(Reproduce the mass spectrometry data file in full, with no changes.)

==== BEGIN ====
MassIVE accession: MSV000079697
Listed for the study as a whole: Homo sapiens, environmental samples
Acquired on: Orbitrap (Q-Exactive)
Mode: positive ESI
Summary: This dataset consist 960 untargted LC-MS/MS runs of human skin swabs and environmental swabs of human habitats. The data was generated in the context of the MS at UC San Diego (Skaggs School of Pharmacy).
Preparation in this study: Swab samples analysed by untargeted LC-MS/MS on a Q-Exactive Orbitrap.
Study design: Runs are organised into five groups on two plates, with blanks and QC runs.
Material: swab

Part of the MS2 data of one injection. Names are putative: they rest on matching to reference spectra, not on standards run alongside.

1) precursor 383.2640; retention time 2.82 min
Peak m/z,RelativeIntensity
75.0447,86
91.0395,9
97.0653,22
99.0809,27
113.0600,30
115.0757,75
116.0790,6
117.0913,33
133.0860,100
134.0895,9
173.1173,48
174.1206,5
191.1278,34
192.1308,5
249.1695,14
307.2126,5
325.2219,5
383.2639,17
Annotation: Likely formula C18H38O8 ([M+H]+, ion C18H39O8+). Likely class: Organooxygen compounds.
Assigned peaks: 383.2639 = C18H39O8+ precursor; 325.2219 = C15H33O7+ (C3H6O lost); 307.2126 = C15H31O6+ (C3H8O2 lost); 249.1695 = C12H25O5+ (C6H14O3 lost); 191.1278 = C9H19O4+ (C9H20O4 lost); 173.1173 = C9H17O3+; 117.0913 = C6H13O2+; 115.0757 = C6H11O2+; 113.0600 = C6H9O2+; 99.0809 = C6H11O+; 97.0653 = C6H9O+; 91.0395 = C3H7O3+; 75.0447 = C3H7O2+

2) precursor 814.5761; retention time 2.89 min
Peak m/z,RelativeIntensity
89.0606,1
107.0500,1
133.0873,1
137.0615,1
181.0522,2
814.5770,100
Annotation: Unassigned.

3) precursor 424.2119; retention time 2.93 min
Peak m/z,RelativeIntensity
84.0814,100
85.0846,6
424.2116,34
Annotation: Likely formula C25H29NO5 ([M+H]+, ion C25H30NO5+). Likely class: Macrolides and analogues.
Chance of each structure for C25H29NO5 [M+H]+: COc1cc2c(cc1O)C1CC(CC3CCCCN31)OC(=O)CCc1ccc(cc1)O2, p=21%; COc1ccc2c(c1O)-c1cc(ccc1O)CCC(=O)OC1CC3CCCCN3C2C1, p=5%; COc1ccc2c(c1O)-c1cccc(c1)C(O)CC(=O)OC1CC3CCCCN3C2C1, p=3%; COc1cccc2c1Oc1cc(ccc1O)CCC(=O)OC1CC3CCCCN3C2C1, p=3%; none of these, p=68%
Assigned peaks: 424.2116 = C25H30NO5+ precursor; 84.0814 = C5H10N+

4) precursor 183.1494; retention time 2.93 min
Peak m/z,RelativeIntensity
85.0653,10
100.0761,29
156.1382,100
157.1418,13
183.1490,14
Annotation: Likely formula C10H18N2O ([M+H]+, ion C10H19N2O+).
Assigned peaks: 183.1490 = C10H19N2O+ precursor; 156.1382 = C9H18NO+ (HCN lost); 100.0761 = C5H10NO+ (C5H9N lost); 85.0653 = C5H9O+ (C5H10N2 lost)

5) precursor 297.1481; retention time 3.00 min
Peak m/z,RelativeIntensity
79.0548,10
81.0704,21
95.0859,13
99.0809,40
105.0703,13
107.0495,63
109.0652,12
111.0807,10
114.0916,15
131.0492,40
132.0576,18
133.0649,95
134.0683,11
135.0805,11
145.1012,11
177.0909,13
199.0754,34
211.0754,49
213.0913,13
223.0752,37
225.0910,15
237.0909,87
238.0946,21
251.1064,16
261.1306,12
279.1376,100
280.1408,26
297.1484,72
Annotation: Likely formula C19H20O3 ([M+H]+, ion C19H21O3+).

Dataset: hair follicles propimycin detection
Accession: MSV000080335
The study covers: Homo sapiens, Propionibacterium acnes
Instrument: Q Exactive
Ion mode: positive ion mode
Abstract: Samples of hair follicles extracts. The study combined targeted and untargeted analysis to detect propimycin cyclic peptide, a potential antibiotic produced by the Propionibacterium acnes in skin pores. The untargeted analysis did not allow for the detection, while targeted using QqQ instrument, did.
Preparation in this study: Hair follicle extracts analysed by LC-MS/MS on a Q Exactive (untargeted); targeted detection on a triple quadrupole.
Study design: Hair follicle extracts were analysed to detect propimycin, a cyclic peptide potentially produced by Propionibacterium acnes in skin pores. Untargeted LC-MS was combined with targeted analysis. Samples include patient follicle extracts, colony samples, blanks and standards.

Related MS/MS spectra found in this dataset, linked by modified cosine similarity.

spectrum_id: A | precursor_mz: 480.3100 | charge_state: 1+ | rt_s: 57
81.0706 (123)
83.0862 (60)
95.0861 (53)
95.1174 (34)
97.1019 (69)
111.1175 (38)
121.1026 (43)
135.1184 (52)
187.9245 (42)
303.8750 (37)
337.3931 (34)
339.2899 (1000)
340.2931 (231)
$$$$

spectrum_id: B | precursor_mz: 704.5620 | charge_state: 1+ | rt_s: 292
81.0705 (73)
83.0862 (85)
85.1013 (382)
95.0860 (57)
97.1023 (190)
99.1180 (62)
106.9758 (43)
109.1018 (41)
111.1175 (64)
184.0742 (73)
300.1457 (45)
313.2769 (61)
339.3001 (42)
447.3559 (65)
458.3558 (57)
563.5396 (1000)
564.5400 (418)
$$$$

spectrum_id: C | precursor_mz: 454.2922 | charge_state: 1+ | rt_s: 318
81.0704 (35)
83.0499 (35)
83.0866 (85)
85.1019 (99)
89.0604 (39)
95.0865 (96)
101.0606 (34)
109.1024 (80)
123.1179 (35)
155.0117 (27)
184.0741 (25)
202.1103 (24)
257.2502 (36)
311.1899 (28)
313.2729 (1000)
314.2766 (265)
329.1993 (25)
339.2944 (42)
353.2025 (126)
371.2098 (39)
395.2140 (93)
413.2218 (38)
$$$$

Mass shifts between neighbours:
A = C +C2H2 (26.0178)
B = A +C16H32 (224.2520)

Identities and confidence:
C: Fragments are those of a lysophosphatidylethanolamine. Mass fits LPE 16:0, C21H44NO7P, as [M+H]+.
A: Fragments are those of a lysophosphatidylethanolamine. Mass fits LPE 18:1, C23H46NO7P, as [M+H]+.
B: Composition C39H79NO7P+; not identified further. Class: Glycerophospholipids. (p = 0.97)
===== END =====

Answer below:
MassIVE accession: MSV000079697
Listed for the study as a whole: Homo sapiens, environmental samples
Acquired on: Orbitrap (Q-Exactive)
Mode: positive ESI
Summary: This dataset consist 960 untargted LC-MS/MS runs of human skin swabs and environmental swabs of human habitats. The data was generated in the context of the MS at UC San Diego (Skaggs School of Pharmacy).
Preparation in this study: Swab samples analysed by untargeted LC-MS/MS on a Q-Exactive Orbitrap.
Study design: Runs are organised into five groups on two plates, with blanks and QC runs.
Material: swab

Part of the MS2 data of one injection. Names are putative: they rest on matching to reference spectra, not on standards run alongside.

1) precursor 383.2640; retention time 2.82 min
Peak m/z,RelativeIntensity
75.0447,86
91.0395,9
97.0653,22
99.0809,27
113.0600,30
115.0757,75
116.0790,6
117.0913,33
133.0860,100
134.0895,9
173.1173,48
174.1206,5
191.1278,34
192.1308,5
249.1695,14
307.2126,5
325.2219,5
383.2639,17
Annotation: Likely formula C18H38O8 ([M+H]+, ion C18H39O8+). Likely class: Organooxygen compounds.
Assigned peaks: 383.2639 = C18H39O8+ precursor; 325.2219 = C15H33O7+ (C3H6O lost); 307.2126 = C15H31O6+ (C3H8O2 lost); 249.1695 = C12H25O5+ (C6H14O3 lost); 191.1278 = C9H19O4+ (C9H20O4 lost); 173.1173 = C9H17O3+; 117.0913 = C6H13O2+; 115.0757 = C6H11O2+; 113.0600 = C6H9O2+; 99.0809 = C6H11O+; 97.0653 = C6H9O+; 91.0395 = C3H7O3+; 75.0447 = C3H7O2+

2) precursor 814.5761; retention time 2.89 min
Peak m/z,RelativeIntensity
89.0606,1
107.0500,1
133.0873,1
137.0615,1
181.0522,2
814.5770,100
Annotation: Unassigned.

3) precursor 424.2119; retention time 2.93 min
Peak m/z,RelativeIntensity
84.0814,100
85.0846,6
424.2116,34
Annotation: Likely formula C25H29NO5 ([M+H]+, ion C25H30NO5+). Likely class: Macrolides and analogues.
Chance of each structure for C25H29NO5 [M+H]+: COc1cc2c(cc1O)C1CC(CC3CCCCN31)OC(=O)CCc1ccc(cc1)O2, p=21%; COc1ccc2c(c1O)-c1cc(ccc1O)CCC(=O)OC1CC3CCCCN3C2C1, p=5%; COc1ccc2c(c1O)-c1cccc(c1)C(O)CC(=O)OC1CC3CCCCN3C2C1, p=3%; COc1cccc2c1Oc1cc(ccc1O)CCC(=O)OC1CC3CCCCN3C2C1, p=3%; none of these, p=68%
Assigned peaks: 424.2116 = C25H30NO5+ precursor; 84.0814 = C5H10N+

4) precursor 183.1494; retention time 2.93 min
Peak m/z,RelativeIntensity
85.0653,10
100.0761,29
156.1382,100
157.1418,13
183.1490,14
Annotation: Likely formula C10H18N2O ([M+H]+, ion C10H19N2O+).
Assigned peaks: 183.1490 = C10H19N2O+ precursor; 156.1382 = C9H18NO+ (HCN lost); 100.0761 = C5H10NO+ (C5H9N lost); 85.0653 = C5H9O+ (C5H10N2 lost)

5) precursor 297.1481; retention time 3.00 min
Peak m/z,RelativeIntensity
79.0548,10
81.0704,21
95.0859,13
99.0809,40
105.0703,13
107.0495,63
109.0652,12
111.0807,10
114.0916,15
131.0492,40
132.0576,18
133.0649,95
134.0683,11
135.0805,11
145.1012,11
177.0909,13
199.0754,34
211.0754,49
213.0913,13
223.0752,37
225.0910,15
237.0909,87
238.0946,21
251.1064,16
261.1306,12
279.1376,100
280.1408,26
297.1484,72
Annotation: Likely formula C19H20O3 ([M+H]+, ion C19H21O3+).

Dataset: hair follicles propimycin detection
Accession: MSV000080335
The study covers: Homo sapiens, Propionibacterium acnes
Instrument: Q Exactive
Ion mode: positive ion mode
Abstract: Samples of hair follicles extracts. The study combined targeted and untargeted analysis to detect propimycin cyclic peptide, a potential antibiotic produced by the Propionibacterium acnes in skin pores. The untargeted analysis did not allow for the detection, while targeted using QqQ instrument, did.
Preparation in this study: Hair follicle extracts analysed by LC-MS/MS on a Q Exactive (untargeted); targeted detection on a triple quadrupole.
Study design: Hair follicle extracts were analysed to detect propimycin, a cyclic peptide potentially produced by Propionibacterium acnes in skin pores. Untargeted LC-MS was combined with targeted analysis. Samples include patient follicle extracts, colony samples, blanks and standards.

Related MS/MS spectra found in this dataset, linked by modified cosine similarity.

spectrum_id: A | precursor_mz: 480.3100 | charge_state: 1+ | rt_s: 57
81.0706 (123)
83.0862 (60)
95.0861 (53)
95.1174 (34)
97.1019 (69)
111.1175 (38)
121.1026 (43)
135.1184 (52)
187.9245 (42)
303.8750 (37)
337.3931 (34)
339.2899 (1000)
340.2931 (231)
$$$$

spectrum_id: B | precursor_mz: 704.5620 | charge_state: 1+ | rt_s: 292
81.0705 (73)
83.0862 (85)
85.1013 (382)
95.0860 (57)
97.1023 (190)
99.1180 (62)
106.9758 (43)
109.1018 (41)
111.1175 (64)
184.0742 (73)
300.1457 (45)
313.2769 (61)
339.3001 (42)
447.3559 (65)
458.3558 (57)
563.5396 (1000)
564.5400 (418)
$$$$

spectrum_id: C | precursor_mz: 454.2922 | charge_state: 1+ | rt_s: 318
81.0704 (35)
83.0499 (35)
83.0866 (85)
85.1019 (99)
89.0604 (39)
95.0865 (96)
101.0606 (34)
109.1024 (80)
123.1179 (35)
155.0117 (27)
184.0741 (25)
202.1103 (24)
257.2502 (36)
311.1899 (28)
313.2729 (1000)
314.2766 (265)
329.1993 (25)
339.2944 (42)
353.2025 (126)
371.2098 (39)
395.2140 (93)
413.2218 (38)
$$$$

Mass shifts between neighbours:
A = C +C2H2 (26.0178)
B = A +C16H32 (224.2520)

Identities and confidence:
C: Fragments are those of a lysophosphatidylethanolamine. Mass fits LPE 16:0, C21H44NO7P, as [M+H]+.
A: Fragments are those of a lysophosphatidylethanolamine. Mass fits LPE 18:1, C23H46NO7P, as [M+H]+.
B: Composition C39H79NO7P+; not identified further. Class: Glycerophospholipids. (p = 0.97)